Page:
What is the role of surgery in the treatment of turbinate dysfunction?

Updated: Jun 24, 2021
  • Author: Sanford M Archer, MD, FACS; Chief Editor: Arlen D Meyers, MD, MBA  more...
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Surgical therapy is reserved for symptomatic patients with persistent hypertrophy of the turbinates who are not responding to medical management or in whom medical management is contraindicated. Because the function of the turbinates is important, care must be taken to avoid excessive resection and the resultant dry nose syndrome (ozena).

The most important decision-making factor in the surgical management of the symptomatic patient with enlarged turbinates is whether the hypertrophy is bony, mucosal, or a combination of both. If bony hypertrophy is present, then some form of resection is necessary, either by way of an actual trimming of the bone and mucosa or through submucosal resection of the turbinate bone. [1] Submucosal resection of the inferior turbinate preserves most of the mucosa and allows for preservation of function. This technique is less likely to cause atrophic rhinitis when performed properly. Turbinate trim allows for resection of the turbinate through both the bone and mucosa. If excessive mucosa is resected, prolonged healing and mild-to-moderate nasal dryness may occur postoperatively.

More options are available for the care of the patient with turbinate dysfunction that is due entirely to mucosal hypertrophy. Every physical treatment imaginable has been tried on the turbinate mucosa at one time or another. Because no single superior technique is clearly available, the experience of the surgeon and the intraoperative findings play the greatest role in the choice of techniques.

Physical injury to the mucosa consists of cryosurgery (cold), thermal ablation (heat), or radiofrequency ablation. Both cryosurgery and radiofrequency ablation require special and costly equipment. Superficial thermal ablation can be performed with a laser or cautery unit. Intramural ablation can be preformed with a cautery unit or with a radiofrequency device. [8] Phenol application to the turbinate mucosa has been used in the past but is no longer used because of toxicity issues. Trimming the excessive mucosa is also very effective for the management of turbinate hypertrophy. Care must be taken to not be overly aggressive in the amount of mucosa removed for the previously stated reasons.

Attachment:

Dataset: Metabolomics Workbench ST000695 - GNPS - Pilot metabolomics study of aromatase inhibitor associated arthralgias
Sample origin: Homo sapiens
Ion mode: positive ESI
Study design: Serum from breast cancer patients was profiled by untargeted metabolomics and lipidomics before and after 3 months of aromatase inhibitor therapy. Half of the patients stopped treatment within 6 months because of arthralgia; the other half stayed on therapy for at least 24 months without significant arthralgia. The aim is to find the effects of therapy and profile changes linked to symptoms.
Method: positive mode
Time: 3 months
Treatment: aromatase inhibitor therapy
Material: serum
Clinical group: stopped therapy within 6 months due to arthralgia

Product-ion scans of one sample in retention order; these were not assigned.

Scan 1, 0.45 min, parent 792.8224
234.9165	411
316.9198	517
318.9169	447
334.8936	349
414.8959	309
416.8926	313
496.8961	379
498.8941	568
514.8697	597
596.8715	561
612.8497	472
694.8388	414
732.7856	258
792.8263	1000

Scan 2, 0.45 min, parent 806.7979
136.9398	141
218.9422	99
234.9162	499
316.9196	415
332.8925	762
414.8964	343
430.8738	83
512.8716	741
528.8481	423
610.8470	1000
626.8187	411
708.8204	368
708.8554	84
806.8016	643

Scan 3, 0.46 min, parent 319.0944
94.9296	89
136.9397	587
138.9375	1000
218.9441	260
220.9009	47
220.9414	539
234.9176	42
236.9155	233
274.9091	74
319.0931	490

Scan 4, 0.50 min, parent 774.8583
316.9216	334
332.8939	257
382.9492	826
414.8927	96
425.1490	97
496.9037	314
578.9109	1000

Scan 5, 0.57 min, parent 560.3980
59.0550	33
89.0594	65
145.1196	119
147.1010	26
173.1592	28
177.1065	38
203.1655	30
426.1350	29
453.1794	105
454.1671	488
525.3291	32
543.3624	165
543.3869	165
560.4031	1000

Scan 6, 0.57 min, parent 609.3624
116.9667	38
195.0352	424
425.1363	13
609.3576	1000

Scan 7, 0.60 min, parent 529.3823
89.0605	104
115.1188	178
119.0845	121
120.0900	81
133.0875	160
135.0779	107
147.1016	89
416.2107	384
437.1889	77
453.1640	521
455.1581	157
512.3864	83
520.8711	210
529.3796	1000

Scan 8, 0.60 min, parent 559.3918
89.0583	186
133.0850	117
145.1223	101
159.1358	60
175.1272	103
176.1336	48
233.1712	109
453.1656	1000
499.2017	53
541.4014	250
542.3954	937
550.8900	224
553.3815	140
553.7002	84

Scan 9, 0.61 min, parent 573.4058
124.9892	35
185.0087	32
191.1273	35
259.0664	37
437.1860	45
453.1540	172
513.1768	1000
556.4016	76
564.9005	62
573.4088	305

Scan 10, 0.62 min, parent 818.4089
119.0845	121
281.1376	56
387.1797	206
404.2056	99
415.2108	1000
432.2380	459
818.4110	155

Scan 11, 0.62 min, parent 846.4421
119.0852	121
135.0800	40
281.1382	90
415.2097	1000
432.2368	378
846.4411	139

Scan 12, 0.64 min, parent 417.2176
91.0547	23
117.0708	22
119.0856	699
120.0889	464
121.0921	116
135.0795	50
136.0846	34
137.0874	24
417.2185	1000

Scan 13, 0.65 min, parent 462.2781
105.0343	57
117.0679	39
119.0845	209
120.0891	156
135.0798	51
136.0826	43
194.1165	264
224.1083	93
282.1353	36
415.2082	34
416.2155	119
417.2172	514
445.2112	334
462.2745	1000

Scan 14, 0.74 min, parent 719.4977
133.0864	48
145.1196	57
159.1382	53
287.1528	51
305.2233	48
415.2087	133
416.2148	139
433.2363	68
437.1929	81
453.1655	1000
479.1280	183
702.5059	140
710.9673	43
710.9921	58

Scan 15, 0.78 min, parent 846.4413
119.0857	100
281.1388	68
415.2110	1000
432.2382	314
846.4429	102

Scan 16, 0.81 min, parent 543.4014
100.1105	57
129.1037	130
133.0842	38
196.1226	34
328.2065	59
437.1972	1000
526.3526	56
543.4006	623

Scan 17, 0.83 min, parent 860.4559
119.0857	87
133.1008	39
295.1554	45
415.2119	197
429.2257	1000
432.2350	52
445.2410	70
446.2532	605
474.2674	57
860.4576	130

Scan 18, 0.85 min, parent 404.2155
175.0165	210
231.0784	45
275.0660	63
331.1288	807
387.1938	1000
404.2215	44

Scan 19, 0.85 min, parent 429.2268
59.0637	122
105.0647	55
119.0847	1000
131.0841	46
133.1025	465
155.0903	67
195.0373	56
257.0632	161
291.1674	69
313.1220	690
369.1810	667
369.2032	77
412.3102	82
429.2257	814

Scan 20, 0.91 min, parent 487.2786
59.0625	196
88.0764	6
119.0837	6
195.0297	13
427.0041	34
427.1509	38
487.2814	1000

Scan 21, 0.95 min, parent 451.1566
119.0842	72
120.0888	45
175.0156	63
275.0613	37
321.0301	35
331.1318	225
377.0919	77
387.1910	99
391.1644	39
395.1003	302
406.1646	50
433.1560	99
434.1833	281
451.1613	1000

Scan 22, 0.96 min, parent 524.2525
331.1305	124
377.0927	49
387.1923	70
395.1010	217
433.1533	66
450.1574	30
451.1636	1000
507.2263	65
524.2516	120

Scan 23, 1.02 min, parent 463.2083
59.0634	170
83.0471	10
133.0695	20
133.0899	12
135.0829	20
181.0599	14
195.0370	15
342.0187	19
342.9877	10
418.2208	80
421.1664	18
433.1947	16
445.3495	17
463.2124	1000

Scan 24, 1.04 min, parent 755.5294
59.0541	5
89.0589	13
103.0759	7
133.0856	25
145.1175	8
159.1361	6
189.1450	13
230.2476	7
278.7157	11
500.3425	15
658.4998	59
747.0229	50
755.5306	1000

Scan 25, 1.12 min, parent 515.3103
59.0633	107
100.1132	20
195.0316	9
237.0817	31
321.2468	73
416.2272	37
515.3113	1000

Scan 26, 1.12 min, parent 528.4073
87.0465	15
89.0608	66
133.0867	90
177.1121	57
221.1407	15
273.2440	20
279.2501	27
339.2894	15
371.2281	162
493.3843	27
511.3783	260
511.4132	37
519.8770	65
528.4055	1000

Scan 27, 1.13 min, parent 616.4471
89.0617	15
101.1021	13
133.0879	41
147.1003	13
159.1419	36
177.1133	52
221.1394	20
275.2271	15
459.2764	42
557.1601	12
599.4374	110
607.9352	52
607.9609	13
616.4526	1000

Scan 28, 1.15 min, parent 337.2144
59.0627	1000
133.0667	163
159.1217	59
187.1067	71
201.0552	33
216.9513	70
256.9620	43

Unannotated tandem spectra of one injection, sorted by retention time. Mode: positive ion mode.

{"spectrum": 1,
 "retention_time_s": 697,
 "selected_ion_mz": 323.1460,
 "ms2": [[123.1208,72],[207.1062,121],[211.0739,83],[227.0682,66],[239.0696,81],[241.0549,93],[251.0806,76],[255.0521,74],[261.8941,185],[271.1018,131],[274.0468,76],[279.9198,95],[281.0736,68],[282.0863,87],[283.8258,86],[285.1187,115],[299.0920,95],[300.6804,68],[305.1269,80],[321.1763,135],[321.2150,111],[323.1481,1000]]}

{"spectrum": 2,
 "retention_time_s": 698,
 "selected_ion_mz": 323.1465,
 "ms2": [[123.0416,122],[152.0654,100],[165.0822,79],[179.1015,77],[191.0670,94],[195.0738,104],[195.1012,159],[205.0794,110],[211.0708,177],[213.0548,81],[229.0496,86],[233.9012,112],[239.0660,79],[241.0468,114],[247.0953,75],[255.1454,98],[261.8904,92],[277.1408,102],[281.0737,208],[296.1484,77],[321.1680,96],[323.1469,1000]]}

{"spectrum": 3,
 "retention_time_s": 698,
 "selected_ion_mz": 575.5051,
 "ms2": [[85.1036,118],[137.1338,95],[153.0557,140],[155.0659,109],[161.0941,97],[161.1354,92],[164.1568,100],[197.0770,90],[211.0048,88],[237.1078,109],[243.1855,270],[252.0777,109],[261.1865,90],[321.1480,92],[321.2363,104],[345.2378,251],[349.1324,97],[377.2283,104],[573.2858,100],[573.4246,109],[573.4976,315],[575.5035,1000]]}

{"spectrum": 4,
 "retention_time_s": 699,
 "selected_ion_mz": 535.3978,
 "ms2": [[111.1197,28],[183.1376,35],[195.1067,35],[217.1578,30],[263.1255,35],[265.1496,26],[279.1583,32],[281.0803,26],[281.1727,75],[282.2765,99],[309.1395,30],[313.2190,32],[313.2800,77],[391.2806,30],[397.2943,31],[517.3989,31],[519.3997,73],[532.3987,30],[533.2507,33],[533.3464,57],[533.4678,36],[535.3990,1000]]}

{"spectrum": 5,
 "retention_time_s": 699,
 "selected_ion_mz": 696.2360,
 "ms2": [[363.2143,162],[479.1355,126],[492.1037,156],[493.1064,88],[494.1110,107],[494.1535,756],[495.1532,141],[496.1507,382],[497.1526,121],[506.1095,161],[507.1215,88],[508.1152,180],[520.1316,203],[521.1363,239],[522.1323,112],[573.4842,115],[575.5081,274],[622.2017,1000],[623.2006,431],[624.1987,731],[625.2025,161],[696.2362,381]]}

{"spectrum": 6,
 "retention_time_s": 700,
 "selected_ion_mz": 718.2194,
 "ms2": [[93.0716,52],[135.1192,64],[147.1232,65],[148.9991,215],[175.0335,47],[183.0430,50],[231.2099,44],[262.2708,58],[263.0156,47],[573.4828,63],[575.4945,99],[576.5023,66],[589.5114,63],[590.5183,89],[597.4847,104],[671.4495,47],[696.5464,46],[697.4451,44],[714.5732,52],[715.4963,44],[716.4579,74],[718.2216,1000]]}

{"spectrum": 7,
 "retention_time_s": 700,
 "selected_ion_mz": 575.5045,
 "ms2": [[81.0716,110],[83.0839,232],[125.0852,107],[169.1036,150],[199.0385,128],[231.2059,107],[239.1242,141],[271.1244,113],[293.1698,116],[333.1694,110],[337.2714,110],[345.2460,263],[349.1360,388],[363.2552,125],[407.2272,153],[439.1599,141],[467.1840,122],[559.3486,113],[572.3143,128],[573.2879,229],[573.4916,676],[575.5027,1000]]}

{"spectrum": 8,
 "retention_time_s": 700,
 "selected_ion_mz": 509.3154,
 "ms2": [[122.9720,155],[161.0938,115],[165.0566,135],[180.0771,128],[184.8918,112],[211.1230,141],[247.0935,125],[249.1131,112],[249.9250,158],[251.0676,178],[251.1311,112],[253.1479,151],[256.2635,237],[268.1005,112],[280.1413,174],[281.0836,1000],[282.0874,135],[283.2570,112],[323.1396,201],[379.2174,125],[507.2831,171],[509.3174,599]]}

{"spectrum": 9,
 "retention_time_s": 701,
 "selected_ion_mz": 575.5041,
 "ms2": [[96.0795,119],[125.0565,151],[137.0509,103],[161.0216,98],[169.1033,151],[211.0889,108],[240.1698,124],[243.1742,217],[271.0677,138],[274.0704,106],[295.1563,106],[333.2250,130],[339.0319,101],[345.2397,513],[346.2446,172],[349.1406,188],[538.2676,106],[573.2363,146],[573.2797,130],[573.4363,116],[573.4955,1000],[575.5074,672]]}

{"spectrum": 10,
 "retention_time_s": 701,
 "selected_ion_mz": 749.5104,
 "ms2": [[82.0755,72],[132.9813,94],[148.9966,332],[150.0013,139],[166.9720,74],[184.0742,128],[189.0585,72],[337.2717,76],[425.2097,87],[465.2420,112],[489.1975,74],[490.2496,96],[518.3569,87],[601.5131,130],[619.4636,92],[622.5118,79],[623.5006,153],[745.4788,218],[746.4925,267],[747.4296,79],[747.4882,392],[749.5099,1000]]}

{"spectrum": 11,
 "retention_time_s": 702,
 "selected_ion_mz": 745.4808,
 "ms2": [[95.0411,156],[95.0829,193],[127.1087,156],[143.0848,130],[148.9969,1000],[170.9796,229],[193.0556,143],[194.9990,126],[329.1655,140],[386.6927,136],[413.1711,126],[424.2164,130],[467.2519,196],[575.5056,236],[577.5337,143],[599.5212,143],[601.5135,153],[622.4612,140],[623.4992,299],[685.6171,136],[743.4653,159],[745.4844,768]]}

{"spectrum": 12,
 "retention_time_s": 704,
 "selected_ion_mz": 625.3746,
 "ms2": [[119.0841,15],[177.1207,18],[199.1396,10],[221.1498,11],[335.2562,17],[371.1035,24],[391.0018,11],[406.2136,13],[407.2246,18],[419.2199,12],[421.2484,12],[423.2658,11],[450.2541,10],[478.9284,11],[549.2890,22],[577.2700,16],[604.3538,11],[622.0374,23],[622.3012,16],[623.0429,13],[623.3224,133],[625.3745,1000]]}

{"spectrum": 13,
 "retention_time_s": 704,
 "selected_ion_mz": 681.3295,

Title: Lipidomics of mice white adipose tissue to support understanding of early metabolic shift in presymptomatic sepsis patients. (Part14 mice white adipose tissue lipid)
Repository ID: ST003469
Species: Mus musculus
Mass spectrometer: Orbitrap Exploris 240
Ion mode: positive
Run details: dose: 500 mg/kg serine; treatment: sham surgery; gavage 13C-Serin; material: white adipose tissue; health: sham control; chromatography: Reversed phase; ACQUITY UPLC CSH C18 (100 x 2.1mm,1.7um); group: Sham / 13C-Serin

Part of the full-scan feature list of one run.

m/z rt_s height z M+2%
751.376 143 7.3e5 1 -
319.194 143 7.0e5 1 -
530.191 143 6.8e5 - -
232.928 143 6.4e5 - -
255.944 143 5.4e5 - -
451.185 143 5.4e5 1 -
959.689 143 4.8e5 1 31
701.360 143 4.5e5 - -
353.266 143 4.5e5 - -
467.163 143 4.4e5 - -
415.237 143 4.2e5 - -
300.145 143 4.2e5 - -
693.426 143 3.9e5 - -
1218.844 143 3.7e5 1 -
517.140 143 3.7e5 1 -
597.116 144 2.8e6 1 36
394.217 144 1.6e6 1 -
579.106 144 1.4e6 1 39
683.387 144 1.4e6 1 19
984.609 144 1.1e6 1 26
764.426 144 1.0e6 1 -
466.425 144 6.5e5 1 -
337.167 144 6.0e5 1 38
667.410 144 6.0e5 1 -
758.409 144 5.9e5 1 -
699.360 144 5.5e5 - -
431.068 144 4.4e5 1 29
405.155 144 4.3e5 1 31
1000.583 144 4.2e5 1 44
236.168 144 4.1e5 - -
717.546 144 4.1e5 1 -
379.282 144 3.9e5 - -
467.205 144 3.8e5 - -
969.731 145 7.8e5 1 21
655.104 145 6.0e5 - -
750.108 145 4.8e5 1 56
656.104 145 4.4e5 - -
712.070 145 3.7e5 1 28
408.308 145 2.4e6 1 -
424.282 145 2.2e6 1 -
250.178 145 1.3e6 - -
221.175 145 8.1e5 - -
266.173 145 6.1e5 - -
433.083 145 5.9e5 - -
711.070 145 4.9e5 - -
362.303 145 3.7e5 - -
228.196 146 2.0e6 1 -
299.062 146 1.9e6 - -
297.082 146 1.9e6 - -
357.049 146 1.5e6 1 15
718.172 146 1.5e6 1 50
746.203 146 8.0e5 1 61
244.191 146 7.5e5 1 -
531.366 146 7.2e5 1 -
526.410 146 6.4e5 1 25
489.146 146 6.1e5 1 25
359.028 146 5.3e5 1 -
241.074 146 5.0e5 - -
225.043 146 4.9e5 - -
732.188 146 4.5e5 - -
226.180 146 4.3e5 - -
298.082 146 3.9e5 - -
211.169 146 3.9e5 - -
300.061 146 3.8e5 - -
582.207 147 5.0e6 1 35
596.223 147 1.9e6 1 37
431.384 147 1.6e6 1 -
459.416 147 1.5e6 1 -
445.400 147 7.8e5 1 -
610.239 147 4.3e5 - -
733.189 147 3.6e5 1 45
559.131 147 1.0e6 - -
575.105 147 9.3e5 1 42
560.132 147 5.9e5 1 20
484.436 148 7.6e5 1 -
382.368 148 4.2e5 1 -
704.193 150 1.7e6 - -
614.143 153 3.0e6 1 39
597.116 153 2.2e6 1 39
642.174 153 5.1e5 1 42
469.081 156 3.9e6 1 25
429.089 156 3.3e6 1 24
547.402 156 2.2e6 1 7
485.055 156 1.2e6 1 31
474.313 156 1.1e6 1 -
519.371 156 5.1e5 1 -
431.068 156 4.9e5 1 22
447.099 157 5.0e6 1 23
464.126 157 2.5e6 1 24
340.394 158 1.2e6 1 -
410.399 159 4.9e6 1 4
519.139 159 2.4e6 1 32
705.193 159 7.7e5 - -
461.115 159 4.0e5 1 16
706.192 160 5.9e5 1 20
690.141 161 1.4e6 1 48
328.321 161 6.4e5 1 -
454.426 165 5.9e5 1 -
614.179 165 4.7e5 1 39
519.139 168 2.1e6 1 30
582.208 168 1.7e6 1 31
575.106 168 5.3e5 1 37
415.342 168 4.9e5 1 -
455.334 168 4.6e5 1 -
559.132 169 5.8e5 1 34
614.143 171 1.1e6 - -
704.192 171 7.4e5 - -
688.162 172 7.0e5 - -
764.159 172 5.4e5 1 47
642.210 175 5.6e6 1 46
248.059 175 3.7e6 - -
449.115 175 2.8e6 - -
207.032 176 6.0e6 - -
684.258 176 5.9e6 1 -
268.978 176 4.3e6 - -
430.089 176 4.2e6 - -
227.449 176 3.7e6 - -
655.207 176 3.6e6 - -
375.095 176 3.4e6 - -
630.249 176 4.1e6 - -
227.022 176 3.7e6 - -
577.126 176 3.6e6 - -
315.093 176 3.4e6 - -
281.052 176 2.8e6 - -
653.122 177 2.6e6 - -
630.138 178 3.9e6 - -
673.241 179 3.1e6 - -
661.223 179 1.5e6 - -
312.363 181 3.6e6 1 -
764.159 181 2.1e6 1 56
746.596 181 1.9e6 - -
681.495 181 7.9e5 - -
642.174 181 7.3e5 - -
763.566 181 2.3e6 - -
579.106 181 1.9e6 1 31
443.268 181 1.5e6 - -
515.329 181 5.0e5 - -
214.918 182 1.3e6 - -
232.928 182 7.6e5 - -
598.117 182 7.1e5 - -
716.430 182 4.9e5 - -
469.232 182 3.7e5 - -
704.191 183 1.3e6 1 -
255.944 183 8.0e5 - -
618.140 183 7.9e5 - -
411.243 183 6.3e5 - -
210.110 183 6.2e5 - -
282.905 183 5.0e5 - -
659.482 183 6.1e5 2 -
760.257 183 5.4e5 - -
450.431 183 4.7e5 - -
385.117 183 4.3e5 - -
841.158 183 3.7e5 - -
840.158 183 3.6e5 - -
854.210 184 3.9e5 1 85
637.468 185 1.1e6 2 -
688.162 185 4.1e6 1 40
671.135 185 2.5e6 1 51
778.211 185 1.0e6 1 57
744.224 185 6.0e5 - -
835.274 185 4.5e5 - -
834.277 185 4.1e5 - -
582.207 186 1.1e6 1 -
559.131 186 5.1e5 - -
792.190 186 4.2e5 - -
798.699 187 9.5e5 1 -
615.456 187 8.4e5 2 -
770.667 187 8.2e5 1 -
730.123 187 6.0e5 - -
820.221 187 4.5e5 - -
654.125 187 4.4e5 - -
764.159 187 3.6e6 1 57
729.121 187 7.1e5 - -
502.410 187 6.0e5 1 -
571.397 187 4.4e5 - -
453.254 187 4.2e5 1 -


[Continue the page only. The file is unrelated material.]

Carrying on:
A newer technique using a very small (2 mm) microdebrider blade through a small stab incision shows great promise in reducing the size of the inferior turbinates without requiring external physical injury to the mucosal membranes. This technique also shows excellent long-term results compared with diathermy and radiofrequency ablation. [9] See the video below.

A stab incision is made at the anterior head of the inferior turbinate. Blunt dissection beneath the mucoperiosteum elevates tissue for subsequent microdebridement. The microdebrider is turned in all directions, but mucosa is entirely preserved. Video courtesy of Vijay R Ramakrishnan, MD.

A randomized, double-blind study by Barham et al found that medial flap turbinoplasty had better outcomes in inferior turbinate reduction than did submucosal electrocautery and submucosal powered turbinate reduction. At 5-year follow-up, decongestants were being used only occasionally or not at all in 90.2% of the turbinoplasty nasal cavities, compared with 15.8% and 37.8% of the cavities that underwent electrocautery and submucosal powered turbinate procedures, respectively. Moreover, just 12% of the turbinoplasty cavities required a revision procedure, versus 54% and 40% of the electrocautery and submucosal powered turbinate procedure cavities, respectively. [10]

In a study of pediatric patients with chronic nasal congestion, Whelan et al found that inferior turbinate reduction resulted in symptom improvement. The investigators reported that the median sum score from the Nasal Obstruction Symptom Evaluation (NOSE) survey dropped from 65 points out of 100 preoperatively to 20 points at the end of the first postoperative year. While a median of one medication was taken preoperatively, postoperatively that fell to zero. However, patients with allergic rhinitis had a significantly higher 12-month postoperative NOSE score than did those without the condition. [11]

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